To make a team successful it takes more than a player’s determination to win. At Saddleback College, coaches see nutrition and training as a crucial part of a team’s performance on the field.
Photo courtesy Jerry Hannula
Kerry Crab, assistant football coach at Saddleback College focuses on getting a team stronger by creating a training regiment that is intense in nature yet executed safely.
“My job is to make sure we’re functionally strong, that we’re explosive in nature, and that I can put a solid athlete on the field,” Crab said.
At Saddleback training for the football team is determined by the season. Currently the team is off-season, training 4 days a week. Monday and Friday mornings player’s are in the weight room for an hour and 25 minutes and Tuesday’s and Thursday’s training is 3 hours a day with running workouts, according to Crab. Through out off-season the main focus is on power development and speed.
“We play fast,” Crab said. “And we want to train that way.”
On the contrary during post-season the team has just finished a long football season and their bodies have paid a price, therefore training is geared towards recovery to maintain the overall health of the team.
“They’re banged up and have been grinding for awhile so our focus is low intensity with low weight, moderate volume meaning reps aren’t too high or too low and focus is more on technique, teaching and recovery,” Crab said.
This training will last for 4 to 6 weeks and after post season they are tested for baseline. The baseline is a three rep max for testing using fundamental movements such as bench press.
The foreseen problem with the sports teams at Saddleback is that it’s not a scholarship school, meaning that not as much money is invested in the teams as there would at a 4-year university. This causes a lack of certain attention, specifically nutrition.
With no sports nutrition players are held accountable for their diet and intake. Most 4 year schools have a nutritionist if you’re spending 100,000 a year, you want to make sure you’re getting a great return on your investment according to Crab.
“Nutrition is probably the toughest hurtle for us,” Crab said. “When you have kids that get on this campus at 8 in the morning and don’t leave until 6 at night and they’ve had only one meal in that time, it’s tough.”
This can affect the health and safety of the athlete. When player’s have up to three hours of practice on the field with little to no food their tanks are already on empty according to Crab, coaches much be aware of that and lend help where they can.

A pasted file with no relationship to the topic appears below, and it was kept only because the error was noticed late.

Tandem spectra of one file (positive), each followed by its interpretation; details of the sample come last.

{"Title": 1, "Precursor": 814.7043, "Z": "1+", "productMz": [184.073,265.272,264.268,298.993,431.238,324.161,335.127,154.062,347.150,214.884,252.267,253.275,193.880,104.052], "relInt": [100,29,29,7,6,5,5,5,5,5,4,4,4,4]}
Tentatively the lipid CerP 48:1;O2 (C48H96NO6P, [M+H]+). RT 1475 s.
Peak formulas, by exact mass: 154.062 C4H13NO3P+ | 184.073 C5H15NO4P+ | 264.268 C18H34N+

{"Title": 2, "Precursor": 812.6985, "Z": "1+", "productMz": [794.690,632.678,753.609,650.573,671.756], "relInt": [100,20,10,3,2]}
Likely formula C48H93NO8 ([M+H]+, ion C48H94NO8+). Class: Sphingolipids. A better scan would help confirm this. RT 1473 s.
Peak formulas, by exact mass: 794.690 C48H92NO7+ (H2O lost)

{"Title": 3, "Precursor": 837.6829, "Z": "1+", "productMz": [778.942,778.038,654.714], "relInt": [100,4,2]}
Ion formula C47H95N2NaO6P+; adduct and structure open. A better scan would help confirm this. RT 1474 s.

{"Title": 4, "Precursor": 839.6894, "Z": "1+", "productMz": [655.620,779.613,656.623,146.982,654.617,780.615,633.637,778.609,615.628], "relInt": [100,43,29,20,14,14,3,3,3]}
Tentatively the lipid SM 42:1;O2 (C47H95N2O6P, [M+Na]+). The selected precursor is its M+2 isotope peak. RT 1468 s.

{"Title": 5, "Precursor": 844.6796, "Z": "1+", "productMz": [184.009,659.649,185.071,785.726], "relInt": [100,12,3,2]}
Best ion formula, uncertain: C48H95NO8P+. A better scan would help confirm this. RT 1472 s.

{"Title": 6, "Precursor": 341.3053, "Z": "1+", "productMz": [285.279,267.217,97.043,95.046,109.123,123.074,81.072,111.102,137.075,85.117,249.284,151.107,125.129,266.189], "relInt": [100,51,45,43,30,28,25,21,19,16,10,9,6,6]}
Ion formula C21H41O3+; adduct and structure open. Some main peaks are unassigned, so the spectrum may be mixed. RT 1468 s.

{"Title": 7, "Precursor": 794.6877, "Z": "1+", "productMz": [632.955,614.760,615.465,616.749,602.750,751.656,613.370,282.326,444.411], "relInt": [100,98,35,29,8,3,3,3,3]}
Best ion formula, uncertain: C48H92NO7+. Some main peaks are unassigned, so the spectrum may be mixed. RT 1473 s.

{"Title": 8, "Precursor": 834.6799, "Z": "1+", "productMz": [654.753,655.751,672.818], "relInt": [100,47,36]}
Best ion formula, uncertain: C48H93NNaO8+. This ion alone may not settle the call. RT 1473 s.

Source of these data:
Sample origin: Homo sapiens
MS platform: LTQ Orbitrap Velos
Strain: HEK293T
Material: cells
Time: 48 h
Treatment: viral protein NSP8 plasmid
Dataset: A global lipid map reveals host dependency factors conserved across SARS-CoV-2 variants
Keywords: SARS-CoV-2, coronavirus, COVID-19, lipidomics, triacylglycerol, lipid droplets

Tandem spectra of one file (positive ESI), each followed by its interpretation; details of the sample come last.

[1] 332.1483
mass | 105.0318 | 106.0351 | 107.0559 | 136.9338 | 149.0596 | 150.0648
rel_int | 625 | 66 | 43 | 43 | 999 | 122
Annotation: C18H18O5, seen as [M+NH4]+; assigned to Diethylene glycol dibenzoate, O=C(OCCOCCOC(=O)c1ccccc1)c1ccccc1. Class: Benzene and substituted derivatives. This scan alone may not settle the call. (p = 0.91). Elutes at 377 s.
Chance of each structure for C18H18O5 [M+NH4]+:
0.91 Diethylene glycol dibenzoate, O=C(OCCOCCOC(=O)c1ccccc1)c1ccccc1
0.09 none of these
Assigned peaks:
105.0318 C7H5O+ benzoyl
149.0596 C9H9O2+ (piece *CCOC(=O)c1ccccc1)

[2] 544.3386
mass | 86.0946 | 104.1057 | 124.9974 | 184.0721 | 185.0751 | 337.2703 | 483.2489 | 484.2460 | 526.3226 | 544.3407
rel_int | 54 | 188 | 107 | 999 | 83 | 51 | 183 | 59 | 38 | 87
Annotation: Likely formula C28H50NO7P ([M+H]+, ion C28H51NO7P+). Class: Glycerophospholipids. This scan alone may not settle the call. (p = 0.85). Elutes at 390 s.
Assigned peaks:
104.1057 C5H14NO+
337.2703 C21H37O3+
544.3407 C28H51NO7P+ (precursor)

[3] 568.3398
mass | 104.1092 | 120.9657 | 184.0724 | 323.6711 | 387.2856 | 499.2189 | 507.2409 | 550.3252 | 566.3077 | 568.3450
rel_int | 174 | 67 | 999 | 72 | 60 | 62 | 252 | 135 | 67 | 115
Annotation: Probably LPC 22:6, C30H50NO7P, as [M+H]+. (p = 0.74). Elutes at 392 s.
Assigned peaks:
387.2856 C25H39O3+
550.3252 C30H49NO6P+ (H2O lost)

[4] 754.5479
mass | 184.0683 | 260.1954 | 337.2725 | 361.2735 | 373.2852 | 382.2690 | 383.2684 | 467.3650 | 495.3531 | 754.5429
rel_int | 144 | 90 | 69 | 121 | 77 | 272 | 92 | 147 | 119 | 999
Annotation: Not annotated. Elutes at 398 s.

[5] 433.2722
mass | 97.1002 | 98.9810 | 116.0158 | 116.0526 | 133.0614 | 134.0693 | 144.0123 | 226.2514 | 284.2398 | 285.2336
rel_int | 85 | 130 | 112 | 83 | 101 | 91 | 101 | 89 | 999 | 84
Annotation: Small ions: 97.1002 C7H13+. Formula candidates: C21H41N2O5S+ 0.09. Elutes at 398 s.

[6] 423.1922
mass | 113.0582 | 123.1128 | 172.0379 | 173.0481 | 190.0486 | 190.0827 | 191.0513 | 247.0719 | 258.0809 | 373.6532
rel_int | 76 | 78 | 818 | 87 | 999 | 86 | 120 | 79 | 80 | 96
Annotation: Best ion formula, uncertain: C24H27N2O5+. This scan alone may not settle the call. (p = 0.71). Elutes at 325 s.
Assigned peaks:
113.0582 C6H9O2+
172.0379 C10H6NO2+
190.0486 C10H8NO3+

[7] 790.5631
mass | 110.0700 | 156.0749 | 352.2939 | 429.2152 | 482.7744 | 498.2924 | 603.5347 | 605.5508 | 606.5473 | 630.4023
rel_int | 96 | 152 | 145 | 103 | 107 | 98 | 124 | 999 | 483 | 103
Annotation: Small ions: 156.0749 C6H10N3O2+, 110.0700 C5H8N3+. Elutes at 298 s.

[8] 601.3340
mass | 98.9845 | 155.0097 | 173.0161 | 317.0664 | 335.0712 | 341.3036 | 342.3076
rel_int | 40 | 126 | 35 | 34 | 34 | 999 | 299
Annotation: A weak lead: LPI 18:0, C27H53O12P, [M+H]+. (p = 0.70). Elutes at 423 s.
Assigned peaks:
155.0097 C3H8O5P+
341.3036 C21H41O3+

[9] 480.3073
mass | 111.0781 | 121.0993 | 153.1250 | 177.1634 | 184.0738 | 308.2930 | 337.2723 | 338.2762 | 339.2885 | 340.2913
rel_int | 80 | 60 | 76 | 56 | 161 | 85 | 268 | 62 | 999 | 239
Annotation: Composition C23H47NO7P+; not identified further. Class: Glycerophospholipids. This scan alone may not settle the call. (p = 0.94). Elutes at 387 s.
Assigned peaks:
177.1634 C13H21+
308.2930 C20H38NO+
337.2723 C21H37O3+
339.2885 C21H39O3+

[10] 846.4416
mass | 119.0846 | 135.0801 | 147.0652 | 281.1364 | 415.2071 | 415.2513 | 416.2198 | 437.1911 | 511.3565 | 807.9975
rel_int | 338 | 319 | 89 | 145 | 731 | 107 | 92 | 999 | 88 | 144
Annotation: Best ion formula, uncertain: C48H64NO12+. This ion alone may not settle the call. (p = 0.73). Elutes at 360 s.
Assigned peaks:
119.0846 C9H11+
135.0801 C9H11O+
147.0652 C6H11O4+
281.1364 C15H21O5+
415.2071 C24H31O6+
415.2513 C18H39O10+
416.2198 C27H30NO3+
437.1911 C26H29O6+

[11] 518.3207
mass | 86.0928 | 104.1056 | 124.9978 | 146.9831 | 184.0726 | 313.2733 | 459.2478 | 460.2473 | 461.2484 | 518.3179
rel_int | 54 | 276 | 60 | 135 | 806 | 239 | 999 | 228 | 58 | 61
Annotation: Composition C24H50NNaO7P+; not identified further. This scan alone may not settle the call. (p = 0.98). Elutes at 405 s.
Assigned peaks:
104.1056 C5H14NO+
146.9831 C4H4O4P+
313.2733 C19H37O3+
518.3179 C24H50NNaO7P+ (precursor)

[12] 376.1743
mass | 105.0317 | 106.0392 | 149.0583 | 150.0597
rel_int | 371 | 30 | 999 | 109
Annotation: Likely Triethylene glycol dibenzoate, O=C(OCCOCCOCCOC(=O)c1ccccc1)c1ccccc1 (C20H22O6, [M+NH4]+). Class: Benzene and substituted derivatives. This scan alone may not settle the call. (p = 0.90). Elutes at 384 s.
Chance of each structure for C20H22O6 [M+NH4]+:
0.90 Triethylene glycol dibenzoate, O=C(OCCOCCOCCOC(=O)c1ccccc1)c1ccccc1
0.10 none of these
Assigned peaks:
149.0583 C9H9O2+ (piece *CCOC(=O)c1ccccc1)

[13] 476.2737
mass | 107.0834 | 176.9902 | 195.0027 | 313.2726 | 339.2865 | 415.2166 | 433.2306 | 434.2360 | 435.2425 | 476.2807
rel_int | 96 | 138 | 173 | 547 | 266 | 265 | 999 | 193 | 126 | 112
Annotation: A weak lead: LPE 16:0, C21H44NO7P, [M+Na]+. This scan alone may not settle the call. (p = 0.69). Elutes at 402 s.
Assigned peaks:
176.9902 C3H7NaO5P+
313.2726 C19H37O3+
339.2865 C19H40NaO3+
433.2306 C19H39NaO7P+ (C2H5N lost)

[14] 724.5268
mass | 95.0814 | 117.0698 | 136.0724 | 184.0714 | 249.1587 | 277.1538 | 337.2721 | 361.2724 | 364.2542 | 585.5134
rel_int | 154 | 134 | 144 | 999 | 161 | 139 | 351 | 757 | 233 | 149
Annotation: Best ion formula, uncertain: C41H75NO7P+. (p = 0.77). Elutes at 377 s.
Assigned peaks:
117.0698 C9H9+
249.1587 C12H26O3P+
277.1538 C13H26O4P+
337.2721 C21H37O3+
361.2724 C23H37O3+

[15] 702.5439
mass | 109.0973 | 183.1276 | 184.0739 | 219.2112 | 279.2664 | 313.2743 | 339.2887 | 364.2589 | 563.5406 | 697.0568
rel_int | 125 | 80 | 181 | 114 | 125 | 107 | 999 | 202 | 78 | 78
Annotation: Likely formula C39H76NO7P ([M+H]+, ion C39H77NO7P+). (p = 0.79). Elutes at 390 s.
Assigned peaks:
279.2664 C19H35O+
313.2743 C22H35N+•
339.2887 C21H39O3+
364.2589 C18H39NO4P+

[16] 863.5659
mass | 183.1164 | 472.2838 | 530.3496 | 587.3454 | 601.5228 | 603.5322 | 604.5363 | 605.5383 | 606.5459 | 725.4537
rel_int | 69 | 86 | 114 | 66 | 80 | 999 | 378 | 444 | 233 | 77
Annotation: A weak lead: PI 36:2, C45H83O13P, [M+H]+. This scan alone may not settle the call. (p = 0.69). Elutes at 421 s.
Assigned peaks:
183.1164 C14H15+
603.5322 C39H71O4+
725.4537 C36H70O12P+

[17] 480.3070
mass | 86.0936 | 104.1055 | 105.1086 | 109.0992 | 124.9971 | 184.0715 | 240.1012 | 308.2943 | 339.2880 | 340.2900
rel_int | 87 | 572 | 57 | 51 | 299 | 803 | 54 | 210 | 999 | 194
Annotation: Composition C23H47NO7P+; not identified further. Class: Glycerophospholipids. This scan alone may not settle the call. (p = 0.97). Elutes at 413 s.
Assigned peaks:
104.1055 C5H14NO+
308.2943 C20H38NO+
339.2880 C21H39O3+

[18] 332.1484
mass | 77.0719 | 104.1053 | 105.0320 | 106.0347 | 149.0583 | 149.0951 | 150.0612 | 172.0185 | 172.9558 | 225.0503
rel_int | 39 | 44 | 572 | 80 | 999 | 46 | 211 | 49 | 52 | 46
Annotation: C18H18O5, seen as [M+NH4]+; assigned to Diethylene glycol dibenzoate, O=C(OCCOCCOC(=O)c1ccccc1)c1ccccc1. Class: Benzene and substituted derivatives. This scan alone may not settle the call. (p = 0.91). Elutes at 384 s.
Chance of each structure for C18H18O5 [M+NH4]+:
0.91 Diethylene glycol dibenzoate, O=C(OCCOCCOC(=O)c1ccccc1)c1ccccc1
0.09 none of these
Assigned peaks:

If a team can follow the intense training and discipline of following a structured nutritional guideline together, it can then bind a team even more.
“They’ve done it, they’ve worked through it,” Crab said. “The off-season workout is where you really establish a lot of chemistry within your team because they’re all working and all pushing each other and all supporting each other.”
Photo courtesy Jerry Hannula
Saddleback’s cross-country team also follows strict training and nutrition guidelines. Unlike football where body mass is key to a successful athlete, a cross-country athlete’s success is being lighter in weight. Matt Sherman, track and field coach at Saddleback explains that with weight being a large concern for performance, it can create problems with an athlete’s body image.
“Distance running equates to faster times,” Sherman said. “The lighter you are the faster you become. Some people go to the extreme to achieve this, which lead to a lot of eating disorders.”
If you’re carrying around an extra 10 pounds, this creates 20 seconds a mile slower. You’re now a minute behind the leaders and according to Sherman that’s detrimental. The main priority is to teach runners balance.
Typically when running long distance according to Sherman males burn anywhere from 1,000 to 1,200 calories in training and females burn around 1,000 calories. The main challenge is sustaining enough calories through macros and micros to keep performance high and have enough energy to compete.
“People think they’re getting enough but in reality may be getting only 1,000 calories a day and should be consuming 2,000 to 3,000 calories a day,” Sherman said.
Sherman has found to his surprise that most male runners don’t get enough caloric intake where as female athletes will over eat and consume too many calories. In either case this becomes detrimental to performance.
Strength workouts are the foundation of training, including hill repeats and more specific training connecting to what race their performing in.
What these coaches share is the satisfaction of hard teamwork. Seeing their athletes work together to push one another to achieve greatness in their athletic career as well as their educational careers.
“You come out with a sense of team because you’ve challenged them and those that have met the challenge you’re happy about, those that maybe have not met the challenge with as much success as you had hoped but you find other team mates bringing them along,” Crab said.
“They encourage one another. Working together making those sacrifices, if it wasn’t a collaborative effort it would’ve been different, but because they did they’re running faster than they ever did before,” Sherman said.